Serious Illness in Late Life: The Public’s Views and Experiences


The U.S. population is aging, and with that shift comes new challenges in meeting the needs of older adults with serious health needs. This comprehensive, large-scale survey helps illuminate what some of these challenges are and provides insight into the perspectives of the public at large as well as of older adults personally facing serious illness and their family members about how they view care in the U.S., steps they’ve taken to plan for becoming seriously ill in later life, and their current experiences with care and support for those with serious illness. In general, the public is largely aware of some of the issues that arise with serious illness in late life, but many haven’t taken tangible steps to prepare for these issues affecting them personally. Older adults with serious illness report facing a variety of challenges and some say they need help more often than they are getting. In general, most of those with recent experience with serious illness have positive impressions of the care they’re getting, while the public at large has more negative views about how well the U.S. health care system does in providing care for people with serious health needs. Having documents outlining wishes for medical care seems to make some difference in helping family members know what types of care a loved one wants and in having their wishes closely followed. Views of and experiences with these issues vary across age and race/ethnicity, with older people typically being more likely to have taken steps to plan. However, older black adults come behind their Hispanic and white counterparts in having documents describing their wishes. In addition, Hispanics overall are more apt to report financial challenges and uncertainty about late life and serious illness than black and white adults. These findings help identify for policymakers, those who care for older adults, and the public at large, what gaps remain in terms of the care older adults with serious illness are receiving as well as the public’s overall preparedness for their own potential illness, and future surveys can assess how these have changed over time.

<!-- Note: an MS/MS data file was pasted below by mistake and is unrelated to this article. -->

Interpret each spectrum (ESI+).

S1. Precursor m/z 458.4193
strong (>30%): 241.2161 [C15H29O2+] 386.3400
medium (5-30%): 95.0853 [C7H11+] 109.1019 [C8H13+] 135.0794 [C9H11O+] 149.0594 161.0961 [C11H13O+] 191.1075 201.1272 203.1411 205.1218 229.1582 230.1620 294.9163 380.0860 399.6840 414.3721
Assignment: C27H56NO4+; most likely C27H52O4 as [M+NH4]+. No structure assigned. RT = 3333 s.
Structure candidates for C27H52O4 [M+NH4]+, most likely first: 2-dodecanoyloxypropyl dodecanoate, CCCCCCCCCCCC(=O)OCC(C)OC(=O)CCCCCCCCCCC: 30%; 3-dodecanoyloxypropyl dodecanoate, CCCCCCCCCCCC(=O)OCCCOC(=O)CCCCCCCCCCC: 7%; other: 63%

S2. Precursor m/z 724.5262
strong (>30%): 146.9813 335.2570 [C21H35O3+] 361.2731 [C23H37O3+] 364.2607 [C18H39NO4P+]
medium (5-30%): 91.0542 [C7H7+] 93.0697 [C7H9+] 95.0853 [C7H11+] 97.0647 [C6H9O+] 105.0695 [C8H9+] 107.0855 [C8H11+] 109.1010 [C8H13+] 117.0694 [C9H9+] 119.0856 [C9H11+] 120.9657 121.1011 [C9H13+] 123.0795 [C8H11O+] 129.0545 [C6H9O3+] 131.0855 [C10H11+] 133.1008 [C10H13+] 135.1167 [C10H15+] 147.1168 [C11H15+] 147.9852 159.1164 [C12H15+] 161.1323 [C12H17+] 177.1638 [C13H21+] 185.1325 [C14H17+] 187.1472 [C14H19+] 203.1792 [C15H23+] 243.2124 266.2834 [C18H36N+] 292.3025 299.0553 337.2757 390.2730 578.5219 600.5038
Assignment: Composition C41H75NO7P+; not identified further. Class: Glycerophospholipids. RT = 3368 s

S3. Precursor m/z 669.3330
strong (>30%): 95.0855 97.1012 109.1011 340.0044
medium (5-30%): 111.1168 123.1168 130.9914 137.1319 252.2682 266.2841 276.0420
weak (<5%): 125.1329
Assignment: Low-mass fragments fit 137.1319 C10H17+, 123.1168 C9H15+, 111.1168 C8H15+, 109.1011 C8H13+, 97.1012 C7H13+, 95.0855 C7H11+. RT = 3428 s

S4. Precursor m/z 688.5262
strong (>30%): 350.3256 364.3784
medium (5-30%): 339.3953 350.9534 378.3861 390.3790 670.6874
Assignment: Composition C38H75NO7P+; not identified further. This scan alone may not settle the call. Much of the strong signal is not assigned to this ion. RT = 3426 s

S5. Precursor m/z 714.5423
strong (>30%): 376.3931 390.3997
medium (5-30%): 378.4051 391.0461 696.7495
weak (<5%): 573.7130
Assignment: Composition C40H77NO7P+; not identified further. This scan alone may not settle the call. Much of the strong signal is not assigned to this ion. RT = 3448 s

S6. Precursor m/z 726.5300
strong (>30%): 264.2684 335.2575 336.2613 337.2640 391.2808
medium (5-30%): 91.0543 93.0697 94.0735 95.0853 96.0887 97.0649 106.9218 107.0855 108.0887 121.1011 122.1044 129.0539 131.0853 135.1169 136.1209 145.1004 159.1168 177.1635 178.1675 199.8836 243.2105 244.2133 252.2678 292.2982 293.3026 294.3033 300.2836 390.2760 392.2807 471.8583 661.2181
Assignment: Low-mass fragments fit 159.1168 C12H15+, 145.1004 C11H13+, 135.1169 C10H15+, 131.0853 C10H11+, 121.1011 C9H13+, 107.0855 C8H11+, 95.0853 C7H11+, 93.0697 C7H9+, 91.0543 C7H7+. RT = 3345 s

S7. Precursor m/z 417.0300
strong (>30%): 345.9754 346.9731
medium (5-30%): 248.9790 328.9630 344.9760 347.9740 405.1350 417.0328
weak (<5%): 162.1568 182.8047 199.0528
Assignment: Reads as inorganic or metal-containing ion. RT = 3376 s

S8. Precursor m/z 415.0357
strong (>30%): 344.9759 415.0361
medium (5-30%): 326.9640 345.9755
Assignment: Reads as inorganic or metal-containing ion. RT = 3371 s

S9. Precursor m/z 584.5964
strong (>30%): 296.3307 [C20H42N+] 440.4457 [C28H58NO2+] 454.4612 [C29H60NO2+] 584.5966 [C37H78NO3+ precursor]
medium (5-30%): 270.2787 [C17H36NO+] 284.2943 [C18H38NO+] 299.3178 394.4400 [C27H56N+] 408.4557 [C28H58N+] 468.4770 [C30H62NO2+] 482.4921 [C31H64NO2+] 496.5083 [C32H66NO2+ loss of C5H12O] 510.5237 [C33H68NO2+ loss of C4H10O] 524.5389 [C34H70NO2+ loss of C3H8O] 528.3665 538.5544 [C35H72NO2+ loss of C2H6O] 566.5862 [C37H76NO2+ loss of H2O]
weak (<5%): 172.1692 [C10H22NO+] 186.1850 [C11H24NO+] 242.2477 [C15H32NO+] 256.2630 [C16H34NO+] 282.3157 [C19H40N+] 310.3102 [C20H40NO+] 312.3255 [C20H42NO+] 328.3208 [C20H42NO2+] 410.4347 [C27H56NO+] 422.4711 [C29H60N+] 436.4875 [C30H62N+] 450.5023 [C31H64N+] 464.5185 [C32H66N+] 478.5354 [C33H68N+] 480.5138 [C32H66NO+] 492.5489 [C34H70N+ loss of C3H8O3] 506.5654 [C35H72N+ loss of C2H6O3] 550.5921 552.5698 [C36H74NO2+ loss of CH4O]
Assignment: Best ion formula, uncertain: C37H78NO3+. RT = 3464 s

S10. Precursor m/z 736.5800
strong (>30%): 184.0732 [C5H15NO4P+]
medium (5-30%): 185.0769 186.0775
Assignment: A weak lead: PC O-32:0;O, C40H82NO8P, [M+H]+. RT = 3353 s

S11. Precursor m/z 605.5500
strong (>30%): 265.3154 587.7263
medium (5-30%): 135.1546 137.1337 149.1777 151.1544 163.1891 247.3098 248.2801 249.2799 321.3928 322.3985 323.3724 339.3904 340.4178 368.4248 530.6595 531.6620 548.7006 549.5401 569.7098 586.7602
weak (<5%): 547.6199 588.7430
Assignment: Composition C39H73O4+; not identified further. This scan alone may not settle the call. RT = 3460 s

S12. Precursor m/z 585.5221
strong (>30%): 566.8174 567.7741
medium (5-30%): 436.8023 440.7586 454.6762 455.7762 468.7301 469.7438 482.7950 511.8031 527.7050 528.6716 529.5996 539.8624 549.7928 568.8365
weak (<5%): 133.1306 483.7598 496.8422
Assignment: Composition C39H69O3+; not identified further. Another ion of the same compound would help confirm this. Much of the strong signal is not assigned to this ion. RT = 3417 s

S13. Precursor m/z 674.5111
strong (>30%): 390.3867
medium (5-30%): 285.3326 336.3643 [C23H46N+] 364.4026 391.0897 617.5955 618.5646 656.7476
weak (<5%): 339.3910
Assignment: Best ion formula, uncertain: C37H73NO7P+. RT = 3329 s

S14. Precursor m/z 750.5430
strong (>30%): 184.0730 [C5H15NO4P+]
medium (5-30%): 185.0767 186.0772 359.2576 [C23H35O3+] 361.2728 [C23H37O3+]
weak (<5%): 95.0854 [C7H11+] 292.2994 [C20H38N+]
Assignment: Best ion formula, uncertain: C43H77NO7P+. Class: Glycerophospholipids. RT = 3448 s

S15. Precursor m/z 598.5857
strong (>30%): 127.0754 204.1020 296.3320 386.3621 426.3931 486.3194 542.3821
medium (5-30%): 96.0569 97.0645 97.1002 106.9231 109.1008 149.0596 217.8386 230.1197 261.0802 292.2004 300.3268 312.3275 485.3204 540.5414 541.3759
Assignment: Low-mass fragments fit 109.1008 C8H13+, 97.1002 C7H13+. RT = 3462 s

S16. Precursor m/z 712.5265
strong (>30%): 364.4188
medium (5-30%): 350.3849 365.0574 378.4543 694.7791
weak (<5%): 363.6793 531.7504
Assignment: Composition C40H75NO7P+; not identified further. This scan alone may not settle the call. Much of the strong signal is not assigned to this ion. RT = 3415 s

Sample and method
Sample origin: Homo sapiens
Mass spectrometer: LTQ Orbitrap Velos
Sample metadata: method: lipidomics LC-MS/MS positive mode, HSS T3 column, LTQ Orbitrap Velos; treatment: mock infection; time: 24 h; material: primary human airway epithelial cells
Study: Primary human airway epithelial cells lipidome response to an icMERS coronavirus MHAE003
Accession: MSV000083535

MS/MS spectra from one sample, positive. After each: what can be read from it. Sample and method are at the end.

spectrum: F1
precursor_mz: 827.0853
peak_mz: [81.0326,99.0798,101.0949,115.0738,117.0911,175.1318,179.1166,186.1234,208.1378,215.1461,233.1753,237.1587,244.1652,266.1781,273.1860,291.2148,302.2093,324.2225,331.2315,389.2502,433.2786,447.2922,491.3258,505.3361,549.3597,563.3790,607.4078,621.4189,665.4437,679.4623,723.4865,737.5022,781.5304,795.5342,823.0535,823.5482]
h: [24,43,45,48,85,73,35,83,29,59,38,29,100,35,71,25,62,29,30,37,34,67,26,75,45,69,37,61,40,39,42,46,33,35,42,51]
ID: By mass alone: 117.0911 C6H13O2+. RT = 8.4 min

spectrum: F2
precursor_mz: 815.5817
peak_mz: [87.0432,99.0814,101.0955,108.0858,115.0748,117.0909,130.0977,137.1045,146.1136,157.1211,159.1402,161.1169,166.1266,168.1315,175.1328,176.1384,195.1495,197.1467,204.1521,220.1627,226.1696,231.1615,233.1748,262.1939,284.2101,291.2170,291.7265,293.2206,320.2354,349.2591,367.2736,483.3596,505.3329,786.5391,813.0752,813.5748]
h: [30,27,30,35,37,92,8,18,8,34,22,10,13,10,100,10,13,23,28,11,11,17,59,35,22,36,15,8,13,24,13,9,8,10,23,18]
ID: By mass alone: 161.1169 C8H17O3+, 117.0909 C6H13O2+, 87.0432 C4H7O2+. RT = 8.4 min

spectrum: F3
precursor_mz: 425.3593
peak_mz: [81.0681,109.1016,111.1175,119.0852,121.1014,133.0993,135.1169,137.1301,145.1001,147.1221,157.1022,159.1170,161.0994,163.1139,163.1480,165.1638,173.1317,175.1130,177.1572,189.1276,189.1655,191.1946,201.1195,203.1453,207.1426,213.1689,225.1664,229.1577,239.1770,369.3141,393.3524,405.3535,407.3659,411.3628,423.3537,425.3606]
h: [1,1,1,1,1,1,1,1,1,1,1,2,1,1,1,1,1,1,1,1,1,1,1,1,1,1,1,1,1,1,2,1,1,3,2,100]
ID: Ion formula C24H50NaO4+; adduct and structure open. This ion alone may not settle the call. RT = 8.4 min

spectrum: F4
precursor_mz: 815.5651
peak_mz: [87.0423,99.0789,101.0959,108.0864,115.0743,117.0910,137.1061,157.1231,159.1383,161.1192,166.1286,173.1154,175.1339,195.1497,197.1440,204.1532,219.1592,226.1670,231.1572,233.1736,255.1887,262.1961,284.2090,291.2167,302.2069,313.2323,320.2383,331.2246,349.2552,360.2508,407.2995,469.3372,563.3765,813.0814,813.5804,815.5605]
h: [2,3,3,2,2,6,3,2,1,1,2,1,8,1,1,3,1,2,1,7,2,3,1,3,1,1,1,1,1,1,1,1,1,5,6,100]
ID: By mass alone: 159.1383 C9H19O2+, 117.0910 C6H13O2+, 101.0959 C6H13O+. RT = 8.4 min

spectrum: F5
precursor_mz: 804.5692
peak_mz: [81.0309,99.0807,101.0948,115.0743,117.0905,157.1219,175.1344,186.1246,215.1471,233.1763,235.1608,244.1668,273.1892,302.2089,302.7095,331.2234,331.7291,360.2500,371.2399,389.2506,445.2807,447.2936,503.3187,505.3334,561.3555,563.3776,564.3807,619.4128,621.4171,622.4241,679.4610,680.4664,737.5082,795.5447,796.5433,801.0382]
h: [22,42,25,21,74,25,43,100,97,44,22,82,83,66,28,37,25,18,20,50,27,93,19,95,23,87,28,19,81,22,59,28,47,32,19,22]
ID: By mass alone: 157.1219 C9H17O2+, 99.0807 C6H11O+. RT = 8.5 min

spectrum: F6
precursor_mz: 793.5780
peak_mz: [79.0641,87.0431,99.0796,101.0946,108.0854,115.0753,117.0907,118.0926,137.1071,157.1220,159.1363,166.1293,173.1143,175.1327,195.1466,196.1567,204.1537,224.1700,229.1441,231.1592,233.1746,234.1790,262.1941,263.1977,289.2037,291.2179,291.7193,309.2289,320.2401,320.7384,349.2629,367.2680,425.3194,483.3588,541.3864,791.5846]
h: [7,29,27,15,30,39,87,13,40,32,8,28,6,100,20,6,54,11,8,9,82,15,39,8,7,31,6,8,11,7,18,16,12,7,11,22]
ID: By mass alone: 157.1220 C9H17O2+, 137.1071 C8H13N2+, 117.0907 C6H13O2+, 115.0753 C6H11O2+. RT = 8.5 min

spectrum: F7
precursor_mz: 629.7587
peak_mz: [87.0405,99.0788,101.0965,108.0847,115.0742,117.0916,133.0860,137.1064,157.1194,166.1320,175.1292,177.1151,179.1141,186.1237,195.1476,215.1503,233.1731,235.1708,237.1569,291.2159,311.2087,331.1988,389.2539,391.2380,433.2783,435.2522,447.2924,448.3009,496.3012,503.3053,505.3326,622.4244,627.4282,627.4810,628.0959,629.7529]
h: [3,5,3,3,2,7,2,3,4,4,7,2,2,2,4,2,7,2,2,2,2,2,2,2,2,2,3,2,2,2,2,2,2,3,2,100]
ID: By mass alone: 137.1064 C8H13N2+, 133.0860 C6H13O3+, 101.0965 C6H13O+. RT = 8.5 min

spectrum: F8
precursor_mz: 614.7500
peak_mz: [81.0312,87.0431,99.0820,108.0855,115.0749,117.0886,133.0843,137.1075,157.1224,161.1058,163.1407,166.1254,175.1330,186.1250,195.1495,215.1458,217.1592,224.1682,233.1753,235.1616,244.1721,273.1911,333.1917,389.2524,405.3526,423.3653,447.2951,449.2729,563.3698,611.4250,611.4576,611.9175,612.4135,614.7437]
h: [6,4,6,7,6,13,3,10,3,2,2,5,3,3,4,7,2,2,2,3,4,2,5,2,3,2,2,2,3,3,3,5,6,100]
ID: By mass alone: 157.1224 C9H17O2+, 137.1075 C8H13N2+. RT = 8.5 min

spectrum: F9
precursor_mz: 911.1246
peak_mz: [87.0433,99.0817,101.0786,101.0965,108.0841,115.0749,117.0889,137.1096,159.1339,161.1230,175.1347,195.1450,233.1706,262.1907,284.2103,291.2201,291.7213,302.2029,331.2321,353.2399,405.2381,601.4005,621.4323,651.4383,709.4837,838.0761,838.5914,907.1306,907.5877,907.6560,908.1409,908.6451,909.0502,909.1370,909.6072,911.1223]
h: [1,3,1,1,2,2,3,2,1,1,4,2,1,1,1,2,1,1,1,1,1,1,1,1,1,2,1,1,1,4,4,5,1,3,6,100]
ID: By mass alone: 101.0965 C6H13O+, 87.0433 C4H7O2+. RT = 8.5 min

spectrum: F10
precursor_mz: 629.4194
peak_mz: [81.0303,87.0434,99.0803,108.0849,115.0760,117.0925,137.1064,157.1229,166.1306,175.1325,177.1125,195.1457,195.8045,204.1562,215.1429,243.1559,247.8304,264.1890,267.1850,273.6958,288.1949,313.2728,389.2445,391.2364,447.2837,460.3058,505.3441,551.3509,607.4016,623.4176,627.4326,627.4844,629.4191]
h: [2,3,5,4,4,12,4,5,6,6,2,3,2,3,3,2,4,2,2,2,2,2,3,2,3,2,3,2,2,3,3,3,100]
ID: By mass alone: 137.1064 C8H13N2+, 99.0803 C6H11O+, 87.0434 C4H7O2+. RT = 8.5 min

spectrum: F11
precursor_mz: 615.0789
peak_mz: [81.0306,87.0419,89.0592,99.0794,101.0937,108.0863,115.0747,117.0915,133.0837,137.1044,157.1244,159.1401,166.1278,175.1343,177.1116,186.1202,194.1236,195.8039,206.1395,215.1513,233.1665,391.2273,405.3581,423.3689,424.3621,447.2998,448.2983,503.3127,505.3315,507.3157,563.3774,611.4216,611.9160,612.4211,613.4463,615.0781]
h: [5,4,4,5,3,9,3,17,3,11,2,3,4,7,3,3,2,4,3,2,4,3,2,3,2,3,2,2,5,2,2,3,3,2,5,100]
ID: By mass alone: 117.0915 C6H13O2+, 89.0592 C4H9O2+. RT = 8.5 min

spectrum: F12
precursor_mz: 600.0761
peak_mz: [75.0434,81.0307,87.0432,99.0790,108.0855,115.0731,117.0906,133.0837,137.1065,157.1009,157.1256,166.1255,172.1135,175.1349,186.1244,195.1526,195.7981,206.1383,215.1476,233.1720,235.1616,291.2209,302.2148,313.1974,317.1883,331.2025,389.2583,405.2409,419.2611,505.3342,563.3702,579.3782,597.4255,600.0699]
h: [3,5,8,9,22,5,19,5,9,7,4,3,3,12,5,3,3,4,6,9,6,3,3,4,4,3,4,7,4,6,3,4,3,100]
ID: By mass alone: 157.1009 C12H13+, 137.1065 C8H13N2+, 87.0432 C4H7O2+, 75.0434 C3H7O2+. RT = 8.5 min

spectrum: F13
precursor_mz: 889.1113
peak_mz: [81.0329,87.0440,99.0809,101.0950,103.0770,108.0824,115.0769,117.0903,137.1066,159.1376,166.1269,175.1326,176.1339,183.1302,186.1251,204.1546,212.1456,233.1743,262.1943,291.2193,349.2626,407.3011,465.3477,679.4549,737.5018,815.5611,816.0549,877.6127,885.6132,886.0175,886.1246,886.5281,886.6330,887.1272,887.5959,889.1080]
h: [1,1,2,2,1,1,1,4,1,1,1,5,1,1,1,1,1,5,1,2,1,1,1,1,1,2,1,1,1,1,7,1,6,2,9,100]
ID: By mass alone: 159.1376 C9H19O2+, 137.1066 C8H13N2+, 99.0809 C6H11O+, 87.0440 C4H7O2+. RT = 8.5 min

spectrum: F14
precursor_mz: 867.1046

Section 4: Differences by Race/Ethnicity Methodology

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